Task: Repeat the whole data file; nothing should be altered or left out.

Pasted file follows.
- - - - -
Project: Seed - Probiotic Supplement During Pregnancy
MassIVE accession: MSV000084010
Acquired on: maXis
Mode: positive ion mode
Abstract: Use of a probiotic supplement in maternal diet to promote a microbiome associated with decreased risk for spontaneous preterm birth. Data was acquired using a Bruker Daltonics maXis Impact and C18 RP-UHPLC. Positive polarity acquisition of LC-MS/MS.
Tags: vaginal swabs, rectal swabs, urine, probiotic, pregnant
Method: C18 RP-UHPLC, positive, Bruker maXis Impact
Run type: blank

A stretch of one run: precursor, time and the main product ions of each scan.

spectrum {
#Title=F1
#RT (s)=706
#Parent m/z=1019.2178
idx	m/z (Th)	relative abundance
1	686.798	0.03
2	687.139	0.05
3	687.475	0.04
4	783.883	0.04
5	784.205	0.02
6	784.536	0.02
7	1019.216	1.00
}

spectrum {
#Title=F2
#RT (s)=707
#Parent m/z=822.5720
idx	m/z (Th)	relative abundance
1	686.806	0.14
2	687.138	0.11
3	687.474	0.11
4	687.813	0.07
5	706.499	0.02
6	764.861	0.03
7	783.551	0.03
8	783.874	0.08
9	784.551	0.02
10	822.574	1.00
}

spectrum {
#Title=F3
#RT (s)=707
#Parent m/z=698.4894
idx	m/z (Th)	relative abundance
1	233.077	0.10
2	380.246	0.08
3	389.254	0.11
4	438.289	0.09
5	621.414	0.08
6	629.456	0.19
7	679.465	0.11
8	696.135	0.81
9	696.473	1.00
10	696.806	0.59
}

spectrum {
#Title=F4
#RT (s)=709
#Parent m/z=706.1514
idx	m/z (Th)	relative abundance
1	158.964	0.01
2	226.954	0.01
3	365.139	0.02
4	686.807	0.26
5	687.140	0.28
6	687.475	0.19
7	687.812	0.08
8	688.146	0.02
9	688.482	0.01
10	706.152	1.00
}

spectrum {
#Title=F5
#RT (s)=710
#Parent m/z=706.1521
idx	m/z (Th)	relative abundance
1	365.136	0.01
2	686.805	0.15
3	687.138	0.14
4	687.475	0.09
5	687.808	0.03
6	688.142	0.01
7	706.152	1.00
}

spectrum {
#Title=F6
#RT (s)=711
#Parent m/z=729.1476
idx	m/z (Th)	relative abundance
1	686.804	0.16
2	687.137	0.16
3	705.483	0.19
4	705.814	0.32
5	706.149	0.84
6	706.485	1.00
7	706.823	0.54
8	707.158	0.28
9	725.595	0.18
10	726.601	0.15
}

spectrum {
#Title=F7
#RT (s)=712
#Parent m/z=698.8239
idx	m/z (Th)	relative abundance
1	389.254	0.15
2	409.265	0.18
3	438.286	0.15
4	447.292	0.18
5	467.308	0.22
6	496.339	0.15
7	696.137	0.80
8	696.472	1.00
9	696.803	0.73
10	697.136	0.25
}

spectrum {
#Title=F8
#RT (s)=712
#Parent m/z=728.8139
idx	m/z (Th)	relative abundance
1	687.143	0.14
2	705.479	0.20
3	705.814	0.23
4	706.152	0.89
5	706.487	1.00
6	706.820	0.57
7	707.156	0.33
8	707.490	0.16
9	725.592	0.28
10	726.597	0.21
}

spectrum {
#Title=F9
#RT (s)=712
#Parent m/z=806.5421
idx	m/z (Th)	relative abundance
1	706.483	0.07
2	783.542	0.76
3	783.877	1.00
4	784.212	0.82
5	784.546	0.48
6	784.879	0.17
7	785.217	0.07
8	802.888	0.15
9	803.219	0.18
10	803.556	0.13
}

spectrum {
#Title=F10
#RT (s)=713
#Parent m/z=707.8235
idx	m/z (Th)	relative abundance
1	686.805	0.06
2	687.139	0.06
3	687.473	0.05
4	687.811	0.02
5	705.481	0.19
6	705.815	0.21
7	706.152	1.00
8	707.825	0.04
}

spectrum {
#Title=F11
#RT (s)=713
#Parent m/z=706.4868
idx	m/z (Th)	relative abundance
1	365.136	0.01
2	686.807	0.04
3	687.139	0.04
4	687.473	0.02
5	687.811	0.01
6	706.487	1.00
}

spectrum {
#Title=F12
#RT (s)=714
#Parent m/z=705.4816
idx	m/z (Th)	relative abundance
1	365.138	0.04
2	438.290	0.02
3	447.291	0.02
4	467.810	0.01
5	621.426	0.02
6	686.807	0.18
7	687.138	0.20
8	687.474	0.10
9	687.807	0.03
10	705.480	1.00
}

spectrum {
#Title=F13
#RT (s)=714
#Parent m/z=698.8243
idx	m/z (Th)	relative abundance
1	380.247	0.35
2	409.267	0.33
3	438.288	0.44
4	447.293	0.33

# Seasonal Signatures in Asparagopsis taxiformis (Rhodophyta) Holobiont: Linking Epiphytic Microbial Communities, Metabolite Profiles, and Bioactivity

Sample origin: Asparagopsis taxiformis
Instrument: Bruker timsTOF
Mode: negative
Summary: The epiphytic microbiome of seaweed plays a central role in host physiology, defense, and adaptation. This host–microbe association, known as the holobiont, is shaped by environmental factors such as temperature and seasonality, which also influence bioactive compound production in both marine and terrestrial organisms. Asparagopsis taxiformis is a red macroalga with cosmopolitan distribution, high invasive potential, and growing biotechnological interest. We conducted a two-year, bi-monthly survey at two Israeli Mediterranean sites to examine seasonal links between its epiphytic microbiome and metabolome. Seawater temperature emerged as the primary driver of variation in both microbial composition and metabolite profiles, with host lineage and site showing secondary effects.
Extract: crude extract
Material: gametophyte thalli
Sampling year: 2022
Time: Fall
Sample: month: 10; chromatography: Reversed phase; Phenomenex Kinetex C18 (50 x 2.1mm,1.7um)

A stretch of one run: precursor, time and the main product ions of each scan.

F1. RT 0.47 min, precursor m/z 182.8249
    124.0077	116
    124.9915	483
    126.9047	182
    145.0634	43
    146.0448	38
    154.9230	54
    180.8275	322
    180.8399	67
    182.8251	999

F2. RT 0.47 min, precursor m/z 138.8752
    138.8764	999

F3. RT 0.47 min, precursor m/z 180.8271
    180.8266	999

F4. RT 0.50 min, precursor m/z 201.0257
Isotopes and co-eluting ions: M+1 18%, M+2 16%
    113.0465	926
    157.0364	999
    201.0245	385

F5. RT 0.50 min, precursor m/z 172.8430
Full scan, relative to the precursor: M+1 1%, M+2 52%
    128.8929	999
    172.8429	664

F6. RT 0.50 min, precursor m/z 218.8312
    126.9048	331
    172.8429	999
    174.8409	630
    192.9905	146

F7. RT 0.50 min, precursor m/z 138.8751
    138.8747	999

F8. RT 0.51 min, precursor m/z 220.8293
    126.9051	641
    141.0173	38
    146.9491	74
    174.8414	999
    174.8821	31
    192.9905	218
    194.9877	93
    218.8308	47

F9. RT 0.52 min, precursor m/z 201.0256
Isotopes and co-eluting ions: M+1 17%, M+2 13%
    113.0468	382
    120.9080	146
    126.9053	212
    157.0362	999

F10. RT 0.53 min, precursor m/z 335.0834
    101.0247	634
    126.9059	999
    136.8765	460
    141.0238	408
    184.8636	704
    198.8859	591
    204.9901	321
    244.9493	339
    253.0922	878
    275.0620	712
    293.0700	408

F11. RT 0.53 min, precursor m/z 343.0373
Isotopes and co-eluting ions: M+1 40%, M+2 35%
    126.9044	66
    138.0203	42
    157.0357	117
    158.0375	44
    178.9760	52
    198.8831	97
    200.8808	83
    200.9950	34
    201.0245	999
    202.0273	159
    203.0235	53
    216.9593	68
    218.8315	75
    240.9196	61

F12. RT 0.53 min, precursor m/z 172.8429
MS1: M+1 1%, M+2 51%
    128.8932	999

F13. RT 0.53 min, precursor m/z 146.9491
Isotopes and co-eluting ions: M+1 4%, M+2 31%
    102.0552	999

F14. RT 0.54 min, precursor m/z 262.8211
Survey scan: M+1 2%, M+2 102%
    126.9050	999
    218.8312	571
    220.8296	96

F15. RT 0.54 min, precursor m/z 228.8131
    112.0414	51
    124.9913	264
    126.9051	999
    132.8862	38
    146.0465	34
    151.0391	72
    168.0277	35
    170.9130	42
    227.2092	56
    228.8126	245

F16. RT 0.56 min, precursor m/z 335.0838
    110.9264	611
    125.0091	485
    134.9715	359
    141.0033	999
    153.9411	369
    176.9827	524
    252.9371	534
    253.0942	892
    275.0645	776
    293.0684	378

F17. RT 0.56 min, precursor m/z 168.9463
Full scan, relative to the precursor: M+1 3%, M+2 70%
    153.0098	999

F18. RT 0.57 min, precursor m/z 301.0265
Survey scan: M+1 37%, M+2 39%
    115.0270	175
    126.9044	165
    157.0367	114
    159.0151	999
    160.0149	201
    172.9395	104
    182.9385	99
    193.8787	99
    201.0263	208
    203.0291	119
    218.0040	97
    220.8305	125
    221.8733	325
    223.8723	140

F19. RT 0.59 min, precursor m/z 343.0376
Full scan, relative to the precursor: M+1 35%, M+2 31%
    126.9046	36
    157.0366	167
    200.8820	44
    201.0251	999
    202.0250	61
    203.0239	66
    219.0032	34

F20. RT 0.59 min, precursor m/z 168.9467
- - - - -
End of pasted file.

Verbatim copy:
Project: Seed - Probiotic Supplement During Pregnancy
MassIVE accession: MSV000084010
Acquired on: maXis
Mode: positive ion mode
Abstract: Use of a probiotic supplement in maternal diet to promote a microbiome associated with decreased risk for spontaneous preterm birth. Data was acquired using a Bruker Daltonics maXis Impact and C18 RP-UHPLC. Positive polarity acquisition of LC-MS/MS.
Tags: vaginal swabs, rectal swabs, urine, probiotic, pregnant
Method: C18 RP-UHPLC, positive, Bruker maXis Impact
Run type: blank

A stretch of one run: precursor, time and the main product ions of each scan.

spectrum {
#Title=F1
#RT (s)=706
#Parent m/z=1019.2178
idx	m/z (Th)	relative abundance
1	686.798	0.03
2	687.139	0.05
3	687.475	0.04
4	783.883	0.04
5	784.205	0.02
6	784.536	0.02
7	1019.216	1.00
}

spectrum {
#Title=F2
#RT (s)=707
#Parent m/z=822.5720
idx	m/z (Th)	relative abundance
1	686.806	0.14
2	687.138	0.11
3	687.474	0.11
4	687.813	0.07
5	706.499	0.02
6	764.861	0.03
7	783.551	0.03
8	783.874	0.08
9	784.551	0.02
10	822.574	1.00
}

spectrum {
#Title=F3
#RT (s)=707
#Parent m/z=698.4894
idx	m/z (Th)	relative abundance
1	233.077	0.10
2	380.246	0.08
3	389.254	0.11
4	438.289	0.09
5	621.414	0.08
6	629.456	0.19
7	679.465	0.11
8	696.135	0.81
9	696.473	1.00
10	696.806	0.59
}

spectrum {
#Title=F4
#RT (s)=709
#Parent m/z=706.1514
idx	m/z (Th)	relative abundance
1	158.964	0.01
2	226.954	0.01
3	365.139	0.02
4	686.807	0.26
5	687.140	0.28
6	687.475	0.19
7	687.812	0.08
8	688.146	0.02
9	688.482	0.01
10	706.152	1.00
}

spectrum {
#Title=F5
#RT (s)=710
#Parent m/z=706.1521
idx	m/z (Th)	relative abundance
1	365.136	0.01
2	686.805	0.15
3	687.138	0.14
4	687.475	0.09
5	687.808	0.03
6	688.142	0.01
7	706.152	1.00
}

spectrum {
#Title=F6
#RT (s)=711
#Parent m/z=729.1476
idx	m/z (Th)	relative abundance
1	686.804	0.16
2	687.137	0.16
3	705.483	0.19
4	705.814	0.32
5	706.149	0.84
6	706.485	1.00
7	706.823	0.54
8	707.158	0.28
9	725.595	0.18
10	726.601	0.15
}

spectrum {
#Title=F7
#RT (s)=712
#Parent m/z=698.8239
idx	m/z (Th)	relative abundance
1	389.254	0.15
2	409.265	0.18
3	438.286	0.15
4	447.292	0.18
5	467.308	0.22
6	496.339	0.15
7	696.137	0.80
8	696.472	1.00
9	696.803	0.73
10	697.136	0.25
}

spectrum {
#Title=F8
#RT (s)=712
#Parent m/z=728.8139
idx	m/z (Th)	relative abundance
1	687.143	0.14
2	705.479	0.20
3	705.814	0.23
4	706.152	0.89
5	706.487	1.00
6	706.820	0.57
7	707.156	0.33
8	707.490	0.16
9	725.592	0.28
10	726.597	0.21
}

spectrum {
#Title=F9
#RT (s)=712
#Parent m/z=806.5421
idx	m/z (Th)	relative abundance
1	706.483	0.07
2	783.542	0.76
3	783.877	1.00
4	784.212	0.82
5	784.546	0.48
6	784.879	0.17
7	785.217	0.07
8	802.888	0.15
9	803.219	0.18
10	803.556	0.13
}

spectrum {
#Title=F10
#RT (s)=713
#Parent m/z=707.8235
idx	m/z (Th)	relative abundance
1	686.805	0.06
2	687.139	0.06
3	687.473	0.05
4	687.811	0.02
5	705.481	0.19
6	705.815	0.21
7	706.152	1.00
8	707.825	0.04
}

spectrum {
#Title=F11
#RT (s)=713
#Parent m/z=706.4868
idx	m/z (Th)	relative abundance
1	365.136	0.01
2	686.807	0.04
3	687.139	0.04
4	687.473	0.02
5	687.811	0.01
6	706.487	1.00
}

spectrum {
#Title=F12
#RT (s)=714
#Parent m/z=705.4816
idx	m/z (Th)	relative abundance
1	365.138	0.04
2	438.290	0.02
3	447.291	0.02
4	467.810	0.01
5	621.426	0.02
6	686.807	0.18
7	687.138	0.20
8	687.474	0.10
9	687.807	0.03
10	705.480	1.00
}

spectrum {
#Title=F13
#RT (s)=714
#Parent m/z=698.8243
idx	m/z (Th)	relative abundance
1	380.247	0.35
2	409.267	0.33
3	438.288	0.44
4	447.293	0.33

# Seasonal Signatures in Asparagopsis taxiformis (Rhodophyta) Holobiont: Linking Epiphytic Microbial Communities, Metabolite Profiles, and Bioactivity

Sample origin: Asparagopsis taxiformis
Instrument: Bruker timsTOF
Mode: negative
Summary: The epiphytic microbiome of seaweed plays a central role in host physiology, defense, and adaptation. This host–microbe association, known as the holobiont, is shaped by environmental factors such as temperature and seasonality, which also influence bioactive compound production in both marine and terrestrial organisms. Asparagopsis taxiformis is a red macroalga with cosmopolitan distribution, high invasive potential, and growing biotechnological interest. We conducted a two-year, bi-monthly survey at two Israeli Mediterranean sites to examine seasonal links between its epiphytic microbiome and metabolome. Seawater temperature emerged as the primary driver of variation in both microbial composition and metabolite profiles, with host lineage and site showing secondary effects.
Extract: crude extract
Material: gametophyte thalli
Sampling year: 2022
Time: Fall
Sample: month: 10; chromatography: Reversed phase; Phenomenex Kinetex C18 (50 x 2.1mm,1.7um)

A stretch of one run: precursor, time and the main product ions of each scan.

F1. RT 0.47 min, precursor m/z 182.8249
    124.0077	116
    124.9915	483
    126.9047	182
    145.0634	43
    146.0448	38
    154.9230	54
    180.8275	322
    180.8399	67
    182.8251	999

F2. RT 0.47 min, precursor m/z 138.8752
    138.8764	999

F3. RT 0.47 min, precursor m/z 180.8271
    180.8266	999

F4. RT 0.50 min, precursor m/z 201.0257
Isotopes and co-eluting ions: M+1 18%, M+2 16%
    113.0465	926
    157.0364	999
    201.0245	385

F5. RT 0.50 min, precursor m/z 172.8430
Full scan, relative to the precursor: M+1 1%, M+2 52%
    128.8929	999
    172.8429	664

F6. RT 0.50 min, precursor m/z 218.8312
    126.9048	331
    172.8429	999
    174.8409	630
    192.9905	146

F7. RT 0.50 min, precursor m/z 138.8751
    138.8747	999

F8. RT 0.51 min, precursor m/z 220.8293
    126.9051	641
    141.0173	38
    146.9491	74
    174.8414	999
    174.8821	31
    192.9905	218
    194.9877	93
    218.8308	47

F9. RT 0.52 min, precursor m/z 201.0256
Isotopes and co-eluting ions: M+1 17%, M+2 13%
    113.0468	382
    120.9080	146
    126.9053	212
    157.0362	999

F10. RT 0.53 min, precursor m/z 335.0834
    101.0247	634
    126.9059	999
    136.8765	460
    141.0238	408
    184.8636	704
    198.8859	591
    204.9901	321
    244.9493	339
    253.0922	878
    275.0620	712
    293.0700	408

F11. RT 0.53 min, precursor m/z 343.0373
Isotopes and co-eluting ions: M+1 40%, M+2 35%
    126.9044	66
    138.0203	42
    157.0357	117
    158.0375	44
    178.9760	52
    198.8831	97
    200.8808	83
    200.9950	34
    201.0245	999
    202.0273	159
    203.0235	53
    216.9593	68
    218.8315	75
    240.9196	61

F12. RT 0.53 min, precursor m/z 172.8429
MS1: M+1 1%, M+2 51%
    128.8932	999

F13. RT 0.53 min, precursor m/z 146.9491
Isotopes and co-eluting ions: M+1 4%, M+2 31%
    102.0552	999

F14. RT 0.54 min, precursor m/z 262.8211
Survey scan: M+1 2%, M+2 102%
    126.9050	999
    218.8312	571
    220.8296	96

F15. RT 0.54 min, precursor m/z 228.8131
    112.0414	51
    124.9913	264
    126.9051	999
    132.8862	38
    146.0465	34
    151.0391	72
    168.0277	35
    170.9130	42
    227.2092	56
    228.8126	245

F16. RT 0.56 min, precursor m/z 335.0838
    110.9264	611
    125.0091	485
    134.9715	359
    141.0033	999
    153.9411	369
    176.9827	524
    252.9371	534
    253.0942	892
    275.0645	776
    293.0684	378

F17. RT 0.56 min, precursor m/z 168.9463
Full scan, relative to the precursor: M+1 3%, M+2 70%
    153.0098	999

F18. RT 0.57 min, precursor m/z 301.0265
Survey scan: M+1 37%, M+2 39%
    115.0270	175
    126.9044	165
    157.0367	114
    159.0151	999
    160.0149	201
    172.9395	104
    182.9385	99
    193.8787	99
    201.0263	208
    203.0291	119
    218.0040	97
    220.8305	125
    221.8733	325
    223.8723	140

F19. RT 0.59 min, precursor m/z 343.0376
Full scan, relative to the precursor: M+1 35%, M+2 31%
    126.9046	36
    157.0366	167
    200.8820	44
    201.0251	999
    202.0250	61
    203.0239	66
    219.0032	34

F20. RT 0.59 min, precursor m/z 168.9467